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Traces in rock may be the oldest evidence of life on Earth ever

Posted on 1 Mar 2017 in Earth Science, Evolution, Featured, Journalism

Are we closing in on life’s cradle? What is claimed to be the oldest evidence of life on Earth yet found backs the idea that the first microbes originated around hydrothermal vents on the seafloor – but the work is already proving controversial. Image: Matthew Dodd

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Breath of life: Did animals evolve without oxygen?

Posted on 18 Jan 2017 in Earth Science, Evolution, Journalism

At the bottom of the Mediterranean Sea, just south of Greece, there is a lake. Complete with a delicate shoreline and an inviting deep blue surface, the L’Atalante basin looks almost like a lake on land. But this is an inhospitable place. Image: crimsonwoods_flickr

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Complex life may have had a false start 2.3 billion years ago

Posted on 16 Jan 2017 in Earth Science, Featured, Journalism

It was a sign of things to come. About 2.3 billion years ago, our primitive planet was an oxygen-poor world profoundly different from now – but then it briefly and mysteriously gained an oxygen-rich atmosphere. This so-called Lomagundi Event could have provided a fleeting opportunity for complex, animal-like creatures to evolve billions of years before the ancestors of all animals we know today appeared. Image: maxelman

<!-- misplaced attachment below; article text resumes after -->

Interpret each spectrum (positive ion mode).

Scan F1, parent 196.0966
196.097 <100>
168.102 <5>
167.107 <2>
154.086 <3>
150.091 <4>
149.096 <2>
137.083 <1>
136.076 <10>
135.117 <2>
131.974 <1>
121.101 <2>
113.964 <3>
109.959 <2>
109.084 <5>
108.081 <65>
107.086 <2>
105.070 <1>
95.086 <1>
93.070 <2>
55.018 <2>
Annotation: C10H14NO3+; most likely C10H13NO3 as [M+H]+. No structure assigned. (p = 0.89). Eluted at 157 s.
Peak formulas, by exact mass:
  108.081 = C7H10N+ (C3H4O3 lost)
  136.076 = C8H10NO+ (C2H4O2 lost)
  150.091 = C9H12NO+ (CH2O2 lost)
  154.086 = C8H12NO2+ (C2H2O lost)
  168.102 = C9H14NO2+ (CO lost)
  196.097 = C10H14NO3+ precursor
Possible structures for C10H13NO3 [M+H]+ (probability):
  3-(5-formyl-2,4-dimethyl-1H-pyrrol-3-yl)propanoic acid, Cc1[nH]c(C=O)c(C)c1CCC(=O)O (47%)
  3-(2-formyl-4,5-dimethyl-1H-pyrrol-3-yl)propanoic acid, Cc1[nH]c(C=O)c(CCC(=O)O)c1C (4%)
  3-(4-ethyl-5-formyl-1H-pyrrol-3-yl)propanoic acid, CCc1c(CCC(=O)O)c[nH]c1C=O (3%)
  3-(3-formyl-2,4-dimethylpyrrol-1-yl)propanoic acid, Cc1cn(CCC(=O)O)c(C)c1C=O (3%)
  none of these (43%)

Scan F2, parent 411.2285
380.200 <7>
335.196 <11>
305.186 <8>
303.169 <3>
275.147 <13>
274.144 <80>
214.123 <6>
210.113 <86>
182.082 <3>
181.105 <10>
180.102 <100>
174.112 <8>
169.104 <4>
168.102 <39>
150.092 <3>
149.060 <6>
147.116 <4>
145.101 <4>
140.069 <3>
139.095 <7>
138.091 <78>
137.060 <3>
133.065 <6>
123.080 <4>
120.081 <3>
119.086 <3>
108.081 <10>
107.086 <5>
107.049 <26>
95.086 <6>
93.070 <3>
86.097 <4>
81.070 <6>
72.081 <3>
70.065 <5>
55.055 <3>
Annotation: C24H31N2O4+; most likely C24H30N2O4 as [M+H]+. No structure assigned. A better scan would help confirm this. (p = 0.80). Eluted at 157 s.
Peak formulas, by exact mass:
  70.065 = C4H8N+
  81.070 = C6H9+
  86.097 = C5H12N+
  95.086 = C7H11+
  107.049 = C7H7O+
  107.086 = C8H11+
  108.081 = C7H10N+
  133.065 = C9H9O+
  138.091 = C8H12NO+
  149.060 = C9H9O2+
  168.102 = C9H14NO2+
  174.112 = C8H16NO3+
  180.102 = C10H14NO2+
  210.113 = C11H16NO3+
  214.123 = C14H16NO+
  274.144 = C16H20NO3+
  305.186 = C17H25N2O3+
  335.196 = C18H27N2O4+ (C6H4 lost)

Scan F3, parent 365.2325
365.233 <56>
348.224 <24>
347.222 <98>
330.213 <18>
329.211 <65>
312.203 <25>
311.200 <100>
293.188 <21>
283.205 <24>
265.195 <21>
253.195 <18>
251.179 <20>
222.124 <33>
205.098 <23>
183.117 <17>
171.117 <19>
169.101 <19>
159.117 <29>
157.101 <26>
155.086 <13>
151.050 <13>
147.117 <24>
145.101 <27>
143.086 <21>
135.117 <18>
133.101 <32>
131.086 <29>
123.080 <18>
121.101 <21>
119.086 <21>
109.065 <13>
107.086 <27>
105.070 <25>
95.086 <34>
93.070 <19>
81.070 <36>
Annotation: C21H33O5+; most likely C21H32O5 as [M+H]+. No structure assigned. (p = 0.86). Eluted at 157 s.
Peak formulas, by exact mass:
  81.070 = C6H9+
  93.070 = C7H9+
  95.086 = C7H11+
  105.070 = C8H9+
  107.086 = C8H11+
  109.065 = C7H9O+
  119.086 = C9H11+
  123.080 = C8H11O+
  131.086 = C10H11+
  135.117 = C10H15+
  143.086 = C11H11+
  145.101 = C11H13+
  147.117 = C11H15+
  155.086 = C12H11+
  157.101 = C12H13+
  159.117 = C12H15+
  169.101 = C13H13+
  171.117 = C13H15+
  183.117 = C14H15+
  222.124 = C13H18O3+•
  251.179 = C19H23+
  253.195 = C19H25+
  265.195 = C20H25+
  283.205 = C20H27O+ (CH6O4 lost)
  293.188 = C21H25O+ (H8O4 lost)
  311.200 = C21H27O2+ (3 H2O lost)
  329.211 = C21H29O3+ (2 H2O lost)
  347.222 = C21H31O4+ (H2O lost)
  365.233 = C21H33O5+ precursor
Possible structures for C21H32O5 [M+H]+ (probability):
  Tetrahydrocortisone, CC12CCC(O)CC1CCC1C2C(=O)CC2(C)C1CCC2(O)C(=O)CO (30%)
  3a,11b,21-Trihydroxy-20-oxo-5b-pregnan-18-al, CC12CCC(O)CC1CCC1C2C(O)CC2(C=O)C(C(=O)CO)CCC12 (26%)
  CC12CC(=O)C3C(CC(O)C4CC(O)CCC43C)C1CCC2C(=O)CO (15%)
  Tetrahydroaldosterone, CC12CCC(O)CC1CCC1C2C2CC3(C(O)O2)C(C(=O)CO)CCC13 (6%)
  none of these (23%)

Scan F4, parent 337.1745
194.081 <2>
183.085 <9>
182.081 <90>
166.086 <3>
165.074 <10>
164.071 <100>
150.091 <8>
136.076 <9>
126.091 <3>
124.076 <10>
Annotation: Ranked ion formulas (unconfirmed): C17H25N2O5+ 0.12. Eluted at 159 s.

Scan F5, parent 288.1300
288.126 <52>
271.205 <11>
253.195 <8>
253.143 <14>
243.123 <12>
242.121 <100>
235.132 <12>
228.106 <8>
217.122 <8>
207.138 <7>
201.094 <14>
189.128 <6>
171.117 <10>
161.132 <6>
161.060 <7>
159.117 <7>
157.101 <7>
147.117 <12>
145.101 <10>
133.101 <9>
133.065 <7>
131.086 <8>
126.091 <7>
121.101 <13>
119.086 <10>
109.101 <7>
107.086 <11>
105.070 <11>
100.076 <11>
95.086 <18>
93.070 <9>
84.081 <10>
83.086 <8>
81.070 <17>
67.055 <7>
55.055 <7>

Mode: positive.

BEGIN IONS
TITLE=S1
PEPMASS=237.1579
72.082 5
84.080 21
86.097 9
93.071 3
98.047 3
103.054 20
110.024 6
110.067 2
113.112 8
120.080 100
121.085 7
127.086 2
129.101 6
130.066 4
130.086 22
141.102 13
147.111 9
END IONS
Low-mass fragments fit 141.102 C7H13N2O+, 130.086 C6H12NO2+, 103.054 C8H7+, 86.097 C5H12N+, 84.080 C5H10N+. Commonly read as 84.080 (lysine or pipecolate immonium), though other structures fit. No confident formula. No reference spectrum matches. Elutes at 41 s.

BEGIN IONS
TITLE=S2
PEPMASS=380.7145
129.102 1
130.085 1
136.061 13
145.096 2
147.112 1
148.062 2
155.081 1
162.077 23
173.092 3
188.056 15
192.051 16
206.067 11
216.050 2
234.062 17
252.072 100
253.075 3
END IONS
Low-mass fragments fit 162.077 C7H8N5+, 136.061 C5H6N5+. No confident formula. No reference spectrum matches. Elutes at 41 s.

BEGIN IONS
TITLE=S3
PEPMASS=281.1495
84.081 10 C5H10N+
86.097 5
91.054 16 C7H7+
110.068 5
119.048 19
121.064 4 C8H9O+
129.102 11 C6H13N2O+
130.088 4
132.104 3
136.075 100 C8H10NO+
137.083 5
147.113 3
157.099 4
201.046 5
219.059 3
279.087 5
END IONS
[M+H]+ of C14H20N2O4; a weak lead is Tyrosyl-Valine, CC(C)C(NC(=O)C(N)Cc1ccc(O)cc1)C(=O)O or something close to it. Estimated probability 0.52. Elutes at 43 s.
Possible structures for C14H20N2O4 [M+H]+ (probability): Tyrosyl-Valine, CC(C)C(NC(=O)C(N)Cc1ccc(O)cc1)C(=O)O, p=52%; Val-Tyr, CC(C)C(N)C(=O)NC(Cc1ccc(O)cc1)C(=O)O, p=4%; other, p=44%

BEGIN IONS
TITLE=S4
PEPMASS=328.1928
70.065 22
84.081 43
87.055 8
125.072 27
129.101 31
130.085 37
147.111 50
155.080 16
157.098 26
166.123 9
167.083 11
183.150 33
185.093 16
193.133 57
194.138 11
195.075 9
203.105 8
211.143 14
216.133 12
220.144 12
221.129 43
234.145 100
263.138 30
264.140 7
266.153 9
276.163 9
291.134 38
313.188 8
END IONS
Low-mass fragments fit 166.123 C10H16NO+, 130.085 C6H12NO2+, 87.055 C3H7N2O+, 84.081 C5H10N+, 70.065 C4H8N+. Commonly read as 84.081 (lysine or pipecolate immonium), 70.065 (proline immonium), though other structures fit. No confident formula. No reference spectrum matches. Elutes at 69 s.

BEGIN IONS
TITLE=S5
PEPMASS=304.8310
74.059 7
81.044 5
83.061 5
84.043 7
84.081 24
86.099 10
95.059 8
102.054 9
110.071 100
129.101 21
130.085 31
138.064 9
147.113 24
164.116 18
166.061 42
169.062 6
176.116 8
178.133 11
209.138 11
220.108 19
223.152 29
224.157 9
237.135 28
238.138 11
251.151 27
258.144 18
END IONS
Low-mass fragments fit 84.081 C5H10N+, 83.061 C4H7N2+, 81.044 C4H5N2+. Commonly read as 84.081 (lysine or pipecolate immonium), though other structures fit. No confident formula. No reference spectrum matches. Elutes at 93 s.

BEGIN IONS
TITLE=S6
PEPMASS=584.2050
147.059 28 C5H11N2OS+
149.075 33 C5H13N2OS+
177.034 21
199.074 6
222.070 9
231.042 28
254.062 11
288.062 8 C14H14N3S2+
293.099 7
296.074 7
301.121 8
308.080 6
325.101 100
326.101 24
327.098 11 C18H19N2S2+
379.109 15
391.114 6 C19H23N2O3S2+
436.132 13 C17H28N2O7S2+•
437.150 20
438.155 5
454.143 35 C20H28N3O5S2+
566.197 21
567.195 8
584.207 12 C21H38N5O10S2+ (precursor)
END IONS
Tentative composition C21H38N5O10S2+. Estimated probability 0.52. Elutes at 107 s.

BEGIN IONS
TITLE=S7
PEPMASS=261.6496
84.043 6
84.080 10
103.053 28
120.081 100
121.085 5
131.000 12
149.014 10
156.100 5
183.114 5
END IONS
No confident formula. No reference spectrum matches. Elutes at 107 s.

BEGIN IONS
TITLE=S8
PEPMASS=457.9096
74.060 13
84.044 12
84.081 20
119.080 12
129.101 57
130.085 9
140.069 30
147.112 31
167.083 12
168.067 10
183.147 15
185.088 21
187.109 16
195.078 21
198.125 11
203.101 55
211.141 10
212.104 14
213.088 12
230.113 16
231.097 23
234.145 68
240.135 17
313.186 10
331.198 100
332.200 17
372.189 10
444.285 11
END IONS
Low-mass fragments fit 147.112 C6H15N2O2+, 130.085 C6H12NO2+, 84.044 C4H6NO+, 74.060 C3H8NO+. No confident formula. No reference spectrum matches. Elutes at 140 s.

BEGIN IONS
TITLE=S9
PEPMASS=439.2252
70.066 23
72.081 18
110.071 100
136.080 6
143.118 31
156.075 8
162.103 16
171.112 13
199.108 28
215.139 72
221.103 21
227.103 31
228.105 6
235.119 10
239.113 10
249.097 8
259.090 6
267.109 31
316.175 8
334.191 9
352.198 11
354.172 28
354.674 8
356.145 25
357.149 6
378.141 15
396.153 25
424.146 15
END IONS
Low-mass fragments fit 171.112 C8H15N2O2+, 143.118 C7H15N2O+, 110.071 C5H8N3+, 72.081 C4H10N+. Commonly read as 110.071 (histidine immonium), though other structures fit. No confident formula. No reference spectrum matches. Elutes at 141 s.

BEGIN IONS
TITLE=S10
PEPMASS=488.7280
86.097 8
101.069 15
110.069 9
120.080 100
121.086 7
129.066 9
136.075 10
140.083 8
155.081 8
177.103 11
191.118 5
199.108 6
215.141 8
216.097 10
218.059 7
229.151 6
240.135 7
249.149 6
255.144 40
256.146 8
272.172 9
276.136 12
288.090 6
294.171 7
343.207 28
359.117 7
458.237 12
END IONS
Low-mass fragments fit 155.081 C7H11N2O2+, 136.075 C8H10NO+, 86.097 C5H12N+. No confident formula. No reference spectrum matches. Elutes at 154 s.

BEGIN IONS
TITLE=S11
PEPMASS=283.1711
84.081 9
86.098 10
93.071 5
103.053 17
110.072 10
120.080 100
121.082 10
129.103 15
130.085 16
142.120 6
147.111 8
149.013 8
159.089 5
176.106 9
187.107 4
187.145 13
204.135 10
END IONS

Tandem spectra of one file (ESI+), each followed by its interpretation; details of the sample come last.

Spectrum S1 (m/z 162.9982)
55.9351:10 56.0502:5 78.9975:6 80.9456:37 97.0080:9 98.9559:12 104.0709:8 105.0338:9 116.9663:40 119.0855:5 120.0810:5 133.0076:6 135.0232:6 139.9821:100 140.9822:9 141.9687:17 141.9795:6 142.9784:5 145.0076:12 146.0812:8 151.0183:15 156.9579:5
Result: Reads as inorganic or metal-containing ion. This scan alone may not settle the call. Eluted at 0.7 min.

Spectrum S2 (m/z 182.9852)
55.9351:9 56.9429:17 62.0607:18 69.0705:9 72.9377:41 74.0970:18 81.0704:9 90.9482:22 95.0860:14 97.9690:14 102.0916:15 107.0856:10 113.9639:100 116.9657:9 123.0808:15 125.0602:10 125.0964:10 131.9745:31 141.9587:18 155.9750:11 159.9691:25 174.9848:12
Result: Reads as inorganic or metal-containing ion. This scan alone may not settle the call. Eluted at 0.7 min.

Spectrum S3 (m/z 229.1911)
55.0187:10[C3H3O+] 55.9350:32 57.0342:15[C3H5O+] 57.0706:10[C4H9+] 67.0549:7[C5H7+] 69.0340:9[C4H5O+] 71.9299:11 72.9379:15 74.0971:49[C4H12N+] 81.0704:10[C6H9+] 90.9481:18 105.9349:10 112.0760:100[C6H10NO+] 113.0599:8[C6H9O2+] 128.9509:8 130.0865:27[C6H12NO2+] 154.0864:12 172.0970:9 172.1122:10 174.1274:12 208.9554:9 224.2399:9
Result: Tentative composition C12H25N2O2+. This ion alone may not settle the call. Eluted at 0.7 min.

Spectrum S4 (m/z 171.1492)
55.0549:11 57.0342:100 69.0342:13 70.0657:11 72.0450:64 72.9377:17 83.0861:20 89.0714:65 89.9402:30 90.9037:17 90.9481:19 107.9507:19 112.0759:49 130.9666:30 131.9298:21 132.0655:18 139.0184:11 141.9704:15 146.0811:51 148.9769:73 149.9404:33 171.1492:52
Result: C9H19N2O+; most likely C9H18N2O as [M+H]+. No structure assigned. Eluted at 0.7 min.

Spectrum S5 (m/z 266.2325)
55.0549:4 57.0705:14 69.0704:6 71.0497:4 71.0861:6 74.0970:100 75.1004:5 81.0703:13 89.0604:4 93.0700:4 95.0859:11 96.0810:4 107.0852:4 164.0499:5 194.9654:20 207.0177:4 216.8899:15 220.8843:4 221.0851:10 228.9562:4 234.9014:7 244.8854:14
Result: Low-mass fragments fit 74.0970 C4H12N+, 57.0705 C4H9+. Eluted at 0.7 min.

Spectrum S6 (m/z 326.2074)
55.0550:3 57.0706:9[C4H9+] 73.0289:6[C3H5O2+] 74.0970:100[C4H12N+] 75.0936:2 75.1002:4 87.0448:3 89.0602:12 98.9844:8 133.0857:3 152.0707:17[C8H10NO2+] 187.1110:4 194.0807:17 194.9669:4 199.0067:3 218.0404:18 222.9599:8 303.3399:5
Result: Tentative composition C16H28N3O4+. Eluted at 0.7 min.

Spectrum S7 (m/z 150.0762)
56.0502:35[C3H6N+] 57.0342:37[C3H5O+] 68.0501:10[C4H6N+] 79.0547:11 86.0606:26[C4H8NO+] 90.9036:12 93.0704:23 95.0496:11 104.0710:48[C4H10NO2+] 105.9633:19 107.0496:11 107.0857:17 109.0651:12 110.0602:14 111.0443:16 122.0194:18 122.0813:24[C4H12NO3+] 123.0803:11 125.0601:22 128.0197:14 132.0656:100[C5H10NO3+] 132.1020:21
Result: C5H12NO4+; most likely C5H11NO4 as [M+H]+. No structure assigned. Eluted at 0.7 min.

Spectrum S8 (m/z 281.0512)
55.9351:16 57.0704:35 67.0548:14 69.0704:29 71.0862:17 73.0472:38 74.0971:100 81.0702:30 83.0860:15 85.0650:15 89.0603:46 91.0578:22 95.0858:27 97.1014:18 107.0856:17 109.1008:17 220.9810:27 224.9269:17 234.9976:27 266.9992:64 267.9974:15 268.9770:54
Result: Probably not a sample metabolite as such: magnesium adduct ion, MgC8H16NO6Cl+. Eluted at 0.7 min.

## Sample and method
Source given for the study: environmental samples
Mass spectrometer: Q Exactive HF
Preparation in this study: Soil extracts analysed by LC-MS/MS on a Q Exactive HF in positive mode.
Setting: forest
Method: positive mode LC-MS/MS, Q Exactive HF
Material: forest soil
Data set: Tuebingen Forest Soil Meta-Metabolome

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The oldest mass migration known

Posted on 6 Sep 2016 in Earth Science, Journalism, Palaeontology

Is this a real example of the blind leading the blind? A group of geologists think they have found evidence that eyeless “woodlice”, known as trilobites, marched across the ocean floor in prehistoric conga lines. Image: Katrina Koger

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Where will we find the first telltale signs of the Anthropocene?

Posted on 1 Sep 2016 in Earth Science, Featured, Journalism

The idea of the Anthropocene – the period in which human activity profoundly shapes the environment – has taken an important step closer to general acceptance. If it is made official the real work will begin. Somewhere near the top of the to-do list is one burning question: where in the world gives us the best view of the dawn of the Anthropocene? Image: Sara Simmonds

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Weather bombs could help us see deep inside Earth

Posted on 25 Aug 2016 in Earth Science, Journalism

Severe storm clouds have an unexpected silver lining: they may help us visualise parts of our planet’s interior that are otherwise hidden. Image: Francesca Sacco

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